Ottawa. Trade disputes must not overshadow G7 commitments to support women and girls on the front lines of climate change, warns international humanitarian agency CARE International. The G7 leaders’ summit in Charlevoix, Quebec, on 8-9 June will include representatives from Canada, France, Germany, Italy, Japan, the United Kingdom and the United States, along with the presidents of the European Council and European Commission to represent the EU.

“Women and girls are hit hardest by climate change and are critical to building more resilient communities worldwide. The G7 have a particular responsibility to bring down harmful greenhouse gas emissions and support those most affected. They must not fall behind past commitments for the sake of a weak compromise.”

Sven Harmeling, Global Policy Lead Climate Change and Resilience, CARE International

“Canada’s G7 Presidency has advanced an agenda that puts women and girls at the centre of efforts to tackle climate change. We welcome the Gender Equality Advisory Council report, calling on gender-responsive climate financing by the G7, and efforts to pay more attention to gender equality in the G7-initiated InsuResilience initiative. However, it is vital that geopolitics among the G7 do not impede progress on climate finance. They must stick to their agenda, step up gender-responsive climate finance, and agree on coordinated and bold actions that can deliver real change for those most affected.”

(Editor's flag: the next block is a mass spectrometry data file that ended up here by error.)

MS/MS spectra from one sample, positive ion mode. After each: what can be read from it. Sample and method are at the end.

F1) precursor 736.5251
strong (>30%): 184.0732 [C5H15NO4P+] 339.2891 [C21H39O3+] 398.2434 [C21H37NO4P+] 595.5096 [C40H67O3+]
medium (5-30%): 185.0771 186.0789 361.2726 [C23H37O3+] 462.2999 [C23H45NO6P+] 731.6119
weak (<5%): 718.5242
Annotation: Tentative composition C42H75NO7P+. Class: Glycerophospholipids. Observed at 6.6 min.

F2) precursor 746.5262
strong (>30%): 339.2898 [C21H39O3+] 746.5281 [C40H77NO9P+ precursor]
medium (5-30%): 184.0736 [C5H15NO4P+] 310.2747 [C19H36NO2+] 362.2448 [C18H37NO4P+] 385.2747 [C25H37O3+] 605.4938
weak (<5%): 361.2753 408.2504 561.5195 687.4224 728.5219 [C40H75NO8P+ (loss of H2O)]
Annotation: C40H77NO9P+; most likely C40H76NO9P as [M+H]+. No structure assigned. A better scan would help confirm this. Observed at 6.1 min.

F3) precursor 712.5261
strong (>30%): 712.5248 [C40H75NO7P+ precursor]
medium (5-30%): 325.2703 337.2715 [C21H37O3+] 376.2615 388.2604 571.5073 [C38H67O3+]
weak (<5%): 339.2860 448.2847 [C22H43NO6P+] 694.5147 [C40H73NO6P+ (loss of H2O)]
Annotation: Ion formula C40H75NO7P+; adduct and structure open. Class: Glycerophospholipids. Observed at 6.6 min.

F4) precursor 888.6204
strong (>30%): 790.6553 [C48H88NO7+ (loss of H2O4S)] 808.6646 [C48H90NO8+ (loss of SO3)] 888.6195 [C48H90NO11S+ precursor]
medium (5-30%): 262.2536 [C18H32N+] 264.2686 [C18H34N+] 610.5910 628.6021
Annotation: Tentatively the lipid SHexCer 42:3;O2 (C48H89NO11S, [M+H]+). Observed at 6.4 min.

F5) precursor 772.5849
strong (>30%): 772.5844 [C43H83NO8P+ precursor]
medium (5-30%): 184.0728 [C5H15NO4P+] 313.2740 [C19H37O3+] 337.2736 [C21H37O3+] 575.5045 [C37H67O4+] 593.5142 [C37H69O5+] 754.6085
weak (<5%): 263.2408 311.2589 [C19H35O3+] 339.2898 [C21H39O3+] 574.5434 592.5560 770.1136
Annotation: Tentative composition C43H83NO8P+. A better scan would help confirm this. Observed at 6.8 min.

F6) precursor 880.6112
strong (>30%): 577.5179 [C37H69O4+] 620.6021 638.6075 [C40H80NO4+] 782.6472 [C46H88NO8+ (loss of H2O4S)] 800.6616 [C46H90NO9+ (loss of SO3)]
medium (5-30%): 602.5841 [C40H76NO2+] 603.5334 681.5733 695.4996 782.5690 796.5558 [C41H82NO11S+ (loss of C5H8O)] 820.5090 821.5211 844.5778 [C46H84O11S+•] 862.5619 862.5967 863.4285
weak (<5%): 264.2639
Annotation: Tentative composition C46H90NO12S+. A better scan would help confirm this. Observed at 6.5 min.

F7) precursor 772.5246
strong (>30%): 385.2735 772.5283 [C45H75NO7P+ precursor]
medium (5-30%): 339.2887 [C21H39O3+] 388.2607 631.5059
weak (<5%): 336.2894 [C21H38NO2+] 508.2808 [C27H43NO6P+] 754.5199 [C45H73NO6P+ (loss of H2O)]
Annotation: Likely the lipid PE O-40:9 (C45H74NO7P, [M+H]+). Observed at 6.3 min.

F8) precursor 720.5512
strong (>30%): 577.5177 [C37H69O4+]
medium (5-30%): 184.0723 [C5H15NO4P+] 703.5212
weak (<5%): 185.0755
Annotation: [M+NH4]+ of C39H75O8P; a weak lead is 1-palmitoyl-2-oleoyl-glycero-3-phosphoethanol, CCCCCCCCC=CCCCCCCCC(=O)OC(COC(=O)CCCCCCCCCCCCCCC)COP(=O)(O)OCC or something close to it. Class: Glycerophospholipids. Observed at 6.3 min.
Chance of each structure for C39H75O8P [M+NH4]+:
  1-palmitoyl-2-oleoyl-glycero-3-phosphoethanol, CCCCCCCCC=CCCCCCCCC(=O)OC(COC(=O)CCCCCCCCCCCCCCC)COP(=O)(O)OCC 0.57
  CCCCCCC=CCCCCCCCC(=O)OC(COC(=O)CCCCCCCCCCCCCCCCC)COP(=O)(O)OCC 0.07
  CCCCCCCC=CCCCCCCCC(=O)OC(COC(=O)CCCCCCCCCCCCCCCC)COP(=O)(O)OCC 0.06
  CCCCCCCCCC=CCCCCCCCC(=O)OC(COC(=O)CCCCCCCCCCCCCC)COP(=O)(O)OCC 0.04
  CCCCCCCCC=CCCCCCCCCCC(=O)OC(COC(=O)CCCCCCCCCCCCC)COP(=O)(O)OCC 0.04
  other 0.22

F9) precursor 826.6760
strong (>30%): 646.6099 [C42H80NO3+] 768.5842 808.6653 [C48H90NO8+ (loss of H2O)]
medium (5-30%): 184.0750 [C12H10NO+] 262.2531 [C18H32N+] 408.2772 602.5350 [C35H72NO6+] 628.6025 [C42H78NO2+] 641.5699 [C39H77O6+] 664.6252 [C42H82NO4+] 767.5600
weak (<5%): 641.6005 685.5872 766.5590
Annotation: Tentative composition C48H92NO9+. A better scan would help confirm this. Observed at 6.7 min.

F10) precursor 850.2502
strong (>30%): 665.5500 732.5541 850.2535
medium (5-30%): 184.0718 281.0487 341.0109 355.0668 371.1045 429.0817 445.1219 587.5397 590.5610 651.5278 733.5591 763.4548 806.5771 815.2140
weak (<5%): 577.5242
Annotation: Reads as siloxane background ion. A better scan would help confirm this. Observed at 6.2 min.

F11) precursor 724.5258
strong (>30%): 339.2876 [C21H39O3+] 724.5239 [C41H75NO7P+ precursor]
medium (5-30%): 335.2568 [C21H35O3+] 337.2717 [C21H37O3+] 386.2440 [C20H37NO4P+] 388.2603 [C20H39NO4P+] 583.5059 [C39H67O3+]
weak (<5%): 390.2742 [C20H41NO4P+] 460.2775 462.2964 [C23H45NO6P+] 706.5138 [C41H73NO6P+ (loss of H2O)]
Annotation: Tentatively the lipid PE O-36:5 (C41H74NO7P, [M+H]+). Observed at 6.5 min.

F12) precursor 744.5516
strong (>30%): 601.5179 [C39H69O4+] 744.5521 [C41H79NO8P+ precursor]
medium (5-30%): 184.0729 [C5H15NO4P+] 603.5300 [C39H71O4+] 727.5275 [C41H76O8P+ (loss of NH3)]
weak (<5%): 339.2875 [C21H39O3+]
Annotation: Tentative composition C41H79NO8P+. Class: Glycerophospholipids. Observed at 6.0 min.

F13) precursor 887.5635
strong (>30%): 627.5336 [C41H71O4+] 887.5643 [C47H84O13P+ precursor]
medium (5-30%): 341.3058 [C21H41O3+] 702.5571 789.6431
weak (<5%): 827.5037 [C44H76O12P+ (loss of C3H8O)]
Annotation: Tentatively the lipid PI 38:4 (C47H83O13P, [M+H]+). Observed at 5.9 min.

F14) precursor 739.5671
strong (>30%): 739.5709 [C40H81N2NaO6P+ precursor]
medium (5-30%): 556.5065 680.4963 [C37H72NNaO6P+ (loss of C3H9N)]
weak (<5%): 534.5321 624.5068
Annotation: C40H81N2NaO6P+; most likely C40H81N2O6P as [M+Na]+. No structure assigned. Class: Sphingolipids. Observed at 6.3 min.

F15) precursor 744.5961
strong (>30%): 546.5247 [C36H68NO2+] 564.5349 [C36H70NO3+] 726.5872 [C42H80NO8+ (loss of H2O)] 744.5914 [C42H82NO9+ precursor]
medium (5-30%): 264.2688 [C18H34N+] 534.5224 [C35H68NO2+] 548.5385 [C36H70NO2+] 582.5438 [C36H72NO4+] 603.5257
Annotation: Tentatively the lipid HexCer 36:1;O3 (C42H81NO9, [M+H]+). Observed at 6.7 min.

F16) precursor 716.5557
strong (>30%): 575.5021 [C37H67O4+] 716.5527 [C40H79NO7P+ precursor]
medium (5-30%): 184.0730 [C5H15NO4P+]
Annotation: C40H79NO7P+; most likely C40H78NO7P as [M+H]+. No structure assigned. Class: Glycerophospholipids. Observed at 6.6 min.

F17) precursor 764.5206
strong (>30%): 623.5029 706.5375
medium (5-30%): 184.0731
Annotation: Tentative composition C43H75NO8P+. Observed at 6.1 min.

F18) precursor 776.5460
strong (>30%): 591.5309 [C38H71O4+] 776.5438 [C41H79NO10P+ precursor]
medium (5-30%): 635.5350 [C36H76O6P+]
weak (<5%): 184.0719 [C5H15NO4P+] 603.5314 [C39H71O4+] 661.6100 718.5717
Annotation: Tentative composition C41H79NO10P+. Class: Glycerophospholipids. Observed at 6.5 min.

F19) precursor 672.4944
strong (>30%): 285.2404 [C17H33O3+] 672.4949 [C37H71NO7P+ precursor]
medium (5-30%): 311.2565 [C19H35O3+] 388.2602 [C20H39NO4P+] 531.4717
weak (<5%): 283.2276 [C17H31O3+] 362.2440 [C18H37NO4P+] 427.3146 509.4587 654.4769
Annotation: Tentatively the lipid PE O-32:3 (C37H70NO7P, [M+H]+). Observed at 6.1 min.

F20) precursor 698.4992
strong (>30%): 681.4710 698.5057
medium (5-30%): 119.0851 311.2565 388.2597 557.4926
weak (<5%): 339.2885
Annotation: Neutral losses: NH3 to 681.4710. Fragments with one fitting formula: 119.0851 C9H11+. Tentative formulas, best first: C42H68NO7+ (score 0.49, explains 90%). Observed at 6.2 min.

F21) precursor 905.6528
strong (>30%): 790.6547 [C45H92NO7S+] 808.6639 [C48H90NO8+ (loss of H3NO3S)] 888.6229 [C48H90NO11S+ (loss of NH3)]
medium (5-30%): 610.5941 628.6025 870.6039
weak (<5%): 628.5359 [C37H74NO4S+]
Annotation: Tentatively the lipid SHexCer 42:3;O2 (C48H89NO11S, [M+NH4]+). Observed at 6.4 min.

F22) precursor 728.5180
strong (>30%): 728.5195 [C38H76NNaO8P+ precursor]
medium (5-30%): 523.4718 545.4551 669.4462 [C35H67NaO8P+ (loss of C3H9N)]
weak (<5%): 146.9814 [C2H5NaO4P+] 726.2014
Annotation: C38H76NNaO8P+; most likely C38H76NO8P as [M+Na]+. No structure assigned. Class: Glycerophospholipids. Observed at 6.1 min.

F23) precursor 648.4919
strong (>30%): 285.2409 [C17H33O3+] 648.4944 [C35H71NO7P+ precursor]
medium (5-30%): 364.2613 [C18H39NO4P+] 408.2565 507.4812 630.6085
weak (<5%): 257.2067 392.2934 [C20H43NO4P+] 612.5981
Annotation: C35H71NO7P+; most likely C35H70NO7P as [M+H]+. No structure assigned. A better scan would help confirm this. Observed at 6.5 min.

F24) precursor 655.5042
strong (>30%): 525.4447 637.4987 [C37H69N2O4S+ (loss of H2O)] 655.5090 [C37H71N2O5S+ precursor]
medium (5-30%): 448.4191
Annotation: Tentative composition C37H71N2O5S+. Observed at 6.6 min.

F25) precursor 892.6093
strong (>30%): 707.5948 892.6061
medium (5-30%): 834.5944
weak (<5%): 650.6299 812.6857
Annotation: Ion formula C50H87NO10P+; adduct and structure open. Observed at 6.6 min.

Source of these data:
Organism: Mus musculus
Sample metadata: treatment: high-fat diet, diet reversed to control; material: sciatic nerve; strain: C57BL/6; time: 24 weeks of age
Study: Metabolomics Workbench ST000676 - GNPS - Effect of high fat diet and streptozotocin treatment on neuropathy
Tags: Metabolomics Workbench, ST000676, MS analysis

Shaughn MacArthur, Advocacy and Government Relations Advisor, CARE Canada

Prime Minister Justin Trudeau put gender equality at the centre of Canada’s G7 presidency, which has yielded important outcomes in the buildup to the G7 leaders’ summit. These include Ministerial declarations and statements on topics including gender equality and empowerment of women and girls in crisis; promoting domestic and international measures to address violence and harassment in the workplace; and pursuing new tools to help people in the world’s most vulnerable communities withstand the impacts of extreme weather events.